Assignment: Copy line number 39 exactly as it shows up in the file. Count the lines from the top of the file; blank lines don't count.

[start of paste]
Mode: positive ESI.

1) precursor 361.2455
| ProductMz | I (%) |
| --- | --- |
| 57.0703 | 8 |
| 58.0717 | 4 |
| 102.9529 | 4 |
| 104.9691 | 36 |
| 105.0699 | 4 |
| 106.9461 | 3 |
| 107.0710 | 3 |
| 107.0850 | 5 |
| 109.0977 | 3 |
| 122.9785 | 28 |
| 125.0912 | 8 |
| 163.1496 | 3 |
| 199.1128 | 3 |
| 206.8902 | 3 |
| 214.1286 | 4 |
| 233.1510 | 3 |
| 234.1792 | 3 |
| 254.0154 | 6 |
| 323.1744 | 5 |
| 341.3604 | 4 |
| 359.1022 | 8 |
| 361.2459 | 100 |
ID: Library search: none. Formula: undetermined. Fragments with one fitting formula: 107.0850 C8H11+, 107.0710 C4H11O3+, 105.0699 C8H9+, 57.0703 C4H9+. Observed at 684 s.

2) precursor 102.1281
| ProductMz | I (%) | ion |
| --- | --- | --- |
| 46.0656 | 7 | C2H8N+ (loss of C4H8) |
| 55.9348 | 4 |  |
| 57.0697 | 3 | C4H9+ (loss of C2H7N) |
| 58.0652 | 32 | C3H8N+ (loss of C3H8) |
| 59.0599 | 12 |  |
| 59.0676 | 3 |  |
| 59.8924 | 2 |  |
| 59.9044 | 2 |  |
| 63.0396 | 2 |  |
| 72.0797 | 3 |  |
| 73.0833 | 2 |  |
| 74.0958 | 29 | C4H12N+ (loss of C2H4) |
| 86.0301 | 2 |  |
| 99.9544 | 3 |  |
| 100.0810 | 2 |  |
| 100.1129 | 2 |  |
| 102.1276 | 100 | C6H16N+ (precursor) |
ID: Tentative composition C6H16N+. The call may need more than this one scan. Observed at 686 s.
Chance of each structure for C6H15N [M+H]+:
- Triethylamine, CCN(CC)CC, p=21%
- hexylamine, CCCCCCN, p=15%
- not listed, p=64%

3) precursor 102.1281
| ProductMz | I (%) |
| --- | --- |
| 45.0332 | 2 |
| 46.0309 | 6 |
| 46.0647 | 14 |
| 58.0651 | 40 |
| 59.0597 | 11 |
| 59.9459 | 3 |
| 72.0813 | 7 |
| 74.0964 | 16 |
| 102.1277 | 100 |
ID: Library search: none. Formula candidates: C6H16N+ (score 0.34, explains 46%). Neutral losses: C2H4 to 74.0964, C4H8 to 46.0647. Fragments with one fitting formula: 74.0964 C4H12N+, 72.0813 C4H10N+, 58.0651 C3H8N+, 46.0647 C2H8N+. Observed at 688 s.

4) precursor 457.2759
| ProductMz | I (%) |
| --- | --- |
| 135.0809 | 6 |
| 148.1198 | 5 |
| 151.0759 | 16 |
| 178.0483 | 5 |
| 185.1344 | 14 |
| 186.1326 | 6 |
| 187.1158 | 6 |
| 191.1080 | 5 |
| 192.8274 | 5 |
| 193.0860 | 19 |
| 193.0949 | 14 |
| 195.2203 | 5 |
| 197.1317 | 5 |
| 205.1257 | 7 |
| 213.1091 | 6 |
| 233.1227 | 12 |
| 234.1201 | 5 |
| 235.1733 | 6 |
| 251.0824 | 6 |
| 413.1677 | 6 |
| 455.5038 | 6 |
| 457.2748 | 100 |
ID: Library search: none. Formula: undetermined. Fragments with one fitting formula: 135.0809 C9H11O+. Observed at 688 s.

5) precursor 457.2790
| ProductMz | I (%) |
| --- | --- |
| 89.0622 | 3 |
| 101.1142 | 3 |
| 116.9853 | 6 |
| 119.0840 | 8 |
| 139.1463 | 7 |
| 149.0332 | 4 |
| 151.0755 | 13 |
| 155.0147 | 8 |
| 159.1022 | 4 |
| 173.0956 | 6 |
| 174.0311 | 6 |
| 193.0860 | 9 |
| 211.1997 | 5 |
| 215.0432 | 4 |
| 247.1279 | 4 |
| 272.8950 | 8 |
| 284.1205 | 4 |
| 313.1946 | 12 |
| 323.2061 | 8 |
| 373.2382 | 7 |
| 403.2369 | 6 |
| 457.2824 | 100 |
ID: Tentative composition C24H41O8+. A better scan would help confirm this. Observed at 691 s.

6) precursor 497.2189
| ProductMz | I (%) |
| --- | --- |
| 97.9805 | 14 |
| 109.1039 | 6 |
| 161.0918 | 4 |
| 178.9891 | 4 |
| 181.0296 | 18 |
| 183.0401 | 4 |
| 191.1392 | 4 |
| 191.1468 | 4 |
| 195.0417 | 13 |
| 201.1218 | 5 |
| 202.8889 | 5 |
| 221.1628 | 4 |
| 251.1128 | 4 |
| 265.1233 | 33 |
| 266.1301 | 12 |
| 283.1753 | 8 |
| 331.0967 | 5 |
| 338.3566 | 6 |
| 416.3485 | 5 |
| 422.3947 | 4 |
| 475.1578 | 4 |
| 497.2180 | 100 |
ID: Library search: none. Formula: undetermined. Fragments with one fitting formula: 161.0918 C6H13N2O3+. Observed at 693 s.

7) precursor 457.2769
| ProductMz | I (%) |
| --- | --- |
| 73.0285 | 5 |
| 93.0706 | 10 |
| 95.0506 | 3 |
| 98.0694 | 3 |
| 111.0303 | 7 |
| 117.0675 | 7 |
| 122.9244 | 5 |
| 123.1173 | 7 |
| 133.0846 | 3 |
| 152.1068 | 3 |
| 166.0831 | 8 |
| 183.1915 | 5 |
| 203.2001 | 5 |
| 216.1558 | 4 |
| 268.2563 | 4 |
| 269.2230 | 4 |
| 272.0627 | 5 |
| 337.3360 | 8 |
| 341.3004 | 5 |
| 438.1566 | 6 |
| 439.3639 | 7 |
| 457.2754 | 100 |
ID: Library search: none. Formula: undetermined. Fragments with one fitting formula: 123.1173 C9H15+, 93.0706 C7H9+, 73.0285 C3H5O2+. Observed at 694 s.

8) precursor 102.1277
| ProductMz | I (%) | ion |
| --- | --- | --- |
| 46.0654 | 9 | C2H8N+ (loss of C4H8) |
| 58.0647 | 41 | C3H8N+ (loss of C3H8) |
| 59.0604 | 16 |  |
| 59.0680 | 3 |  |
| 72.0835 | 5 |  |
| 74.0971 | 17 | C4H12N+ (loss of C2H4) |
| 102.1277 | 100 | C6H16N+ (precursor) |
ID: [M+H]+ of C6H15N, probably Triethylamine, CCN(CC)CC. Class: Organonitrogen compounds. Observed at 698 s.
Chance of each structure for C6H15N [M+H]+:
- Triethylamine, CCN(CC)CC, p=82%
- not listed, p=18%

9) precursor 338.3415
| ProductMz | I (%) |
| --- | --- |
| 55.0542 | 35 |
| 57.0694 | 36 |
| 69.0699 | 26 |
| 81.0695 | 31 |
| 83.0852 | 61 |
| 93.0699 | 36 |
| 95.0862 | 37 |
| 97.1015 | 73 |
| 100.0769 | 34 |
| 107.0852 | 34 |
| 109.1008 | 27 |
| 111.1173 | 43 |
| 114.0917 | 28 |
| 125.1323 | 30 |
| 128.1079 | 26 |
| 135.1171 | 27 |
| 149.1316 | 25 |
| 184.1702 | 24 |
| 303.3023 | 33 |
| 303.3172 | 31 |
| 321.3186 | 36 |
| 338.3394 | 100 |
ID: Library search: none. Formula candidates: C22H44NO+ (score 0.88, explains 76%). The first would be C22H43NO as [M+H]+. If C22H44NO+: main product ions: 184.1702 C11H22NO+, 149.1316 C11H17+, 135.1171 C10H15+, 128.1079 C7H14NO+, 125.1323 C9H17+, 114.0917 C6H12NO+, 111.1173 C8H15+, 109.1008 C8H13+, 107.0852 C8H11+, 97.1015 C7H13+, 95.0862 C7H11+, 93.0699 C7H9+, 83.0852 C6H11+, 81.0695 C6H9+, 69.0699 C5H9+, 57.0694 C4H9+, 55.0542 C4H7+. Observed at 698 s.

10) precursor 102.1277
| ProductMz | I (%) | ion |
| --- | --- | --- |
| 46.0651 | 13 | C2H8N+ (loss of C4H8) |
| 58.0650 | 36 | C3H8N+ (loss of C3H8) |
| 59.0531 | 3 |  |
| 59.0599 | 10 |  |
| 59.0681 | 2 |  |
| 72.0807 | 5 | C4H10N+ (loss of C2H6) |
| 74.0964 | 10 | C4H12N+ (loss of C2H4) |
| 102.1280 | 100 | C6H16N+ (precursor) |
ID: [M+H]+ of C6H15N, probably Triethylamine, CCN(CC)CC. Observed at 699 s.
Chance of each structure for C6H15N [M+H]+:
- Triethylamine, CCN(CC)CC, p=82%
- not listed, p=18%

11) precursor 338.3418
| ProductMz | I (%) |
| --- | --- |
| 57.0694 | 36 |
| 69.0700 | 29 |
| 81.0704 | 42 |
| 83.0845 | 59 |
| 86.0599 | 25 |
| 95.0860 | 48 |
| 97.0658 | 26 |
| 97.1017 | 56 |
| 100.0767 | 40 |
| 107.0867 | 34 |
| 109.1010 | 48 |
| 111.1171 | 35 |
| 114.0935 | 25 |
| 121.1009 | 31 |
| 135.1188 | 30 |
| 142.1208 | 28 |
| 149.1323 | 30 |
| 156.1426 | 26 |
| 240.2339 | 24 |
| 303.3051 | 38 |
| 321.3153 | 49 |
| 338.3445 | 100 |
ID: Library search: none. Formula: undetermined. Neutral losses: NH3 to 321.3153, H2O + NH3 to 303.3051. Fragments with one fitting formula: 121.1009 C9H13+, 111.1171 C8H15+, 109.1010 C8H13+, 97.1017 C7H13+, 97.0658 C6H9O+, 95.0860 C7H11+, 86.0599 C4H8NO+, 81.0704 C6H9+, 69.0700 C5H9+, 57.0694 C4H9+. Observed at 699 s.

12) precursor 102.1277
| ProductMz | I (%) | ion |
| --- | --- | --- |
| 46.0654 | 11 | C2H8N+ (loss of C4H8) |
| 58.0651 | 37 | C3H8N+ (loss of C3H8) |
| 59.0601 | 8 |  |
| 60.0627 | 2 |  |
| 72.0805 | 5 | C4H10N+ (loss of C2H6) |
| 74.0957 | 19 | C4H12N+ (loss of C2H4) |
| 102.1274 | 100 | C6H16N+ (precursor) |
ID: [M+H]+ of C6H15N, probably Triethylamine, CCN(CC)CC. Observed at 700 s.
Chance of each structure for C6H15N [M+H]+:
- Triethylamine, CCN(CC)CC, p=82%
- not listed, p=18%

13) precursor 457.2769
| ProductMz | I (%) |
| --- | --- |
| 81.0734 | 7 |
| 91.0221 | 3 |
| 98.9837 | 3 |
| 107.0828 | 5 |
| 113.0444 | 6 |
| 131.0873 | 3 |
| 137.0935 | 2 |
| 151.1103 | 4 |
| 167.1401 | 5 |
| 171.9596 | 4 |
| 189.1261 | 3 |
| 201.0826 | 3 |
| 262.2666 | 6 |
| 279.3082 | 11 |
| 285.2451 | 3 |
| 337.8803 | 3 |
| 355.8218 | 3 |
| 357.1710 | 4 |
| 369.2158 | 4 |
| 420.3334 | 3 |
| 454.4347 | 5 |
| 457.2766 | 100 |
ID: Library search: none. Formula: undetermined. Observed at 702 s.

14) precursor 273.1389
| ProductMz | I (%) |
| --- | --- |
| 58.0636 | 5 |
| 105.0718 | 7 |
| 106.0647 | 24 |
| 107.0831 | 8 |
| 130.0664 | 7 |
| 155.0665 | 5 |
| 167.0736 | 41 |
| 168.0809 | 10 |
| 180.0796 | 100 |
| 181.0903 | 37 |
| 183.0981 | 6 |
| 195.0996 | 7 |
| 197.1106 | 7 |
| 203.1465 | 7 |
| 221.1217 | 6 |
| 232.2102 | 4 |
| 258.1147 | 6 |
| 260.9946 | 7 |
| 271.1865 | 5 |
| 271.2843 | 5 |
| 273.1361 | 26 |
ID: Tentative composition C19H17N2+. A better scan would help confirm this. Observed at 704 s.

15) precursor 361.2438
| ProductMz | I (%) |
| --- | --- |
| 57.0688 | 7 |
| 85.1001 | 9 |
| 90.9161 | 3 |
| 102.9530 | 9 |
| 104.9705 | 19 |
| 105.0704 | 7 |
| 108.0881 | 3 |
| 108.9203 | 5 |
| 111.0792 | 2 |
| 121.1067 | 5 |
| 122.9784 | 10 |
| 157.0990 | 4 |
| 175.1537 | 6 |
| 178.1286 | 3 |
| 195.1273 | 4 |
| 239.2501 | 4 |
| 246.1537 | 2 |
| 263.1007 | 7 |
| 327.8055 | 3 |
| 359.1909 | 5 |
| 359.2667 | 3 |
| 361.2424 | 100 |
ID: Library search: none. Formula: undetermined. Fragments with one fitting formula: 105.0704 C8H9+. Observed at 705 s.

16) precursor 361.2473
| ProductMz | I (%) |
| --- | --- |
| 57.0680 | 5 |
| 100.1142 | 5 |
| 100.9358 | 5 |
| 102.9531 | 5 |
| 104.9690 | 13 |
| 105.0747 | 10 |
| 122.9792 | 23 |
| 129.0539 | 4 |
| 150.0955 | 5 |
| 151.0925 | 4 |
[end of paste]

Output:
| 63.0396 | 2 |  |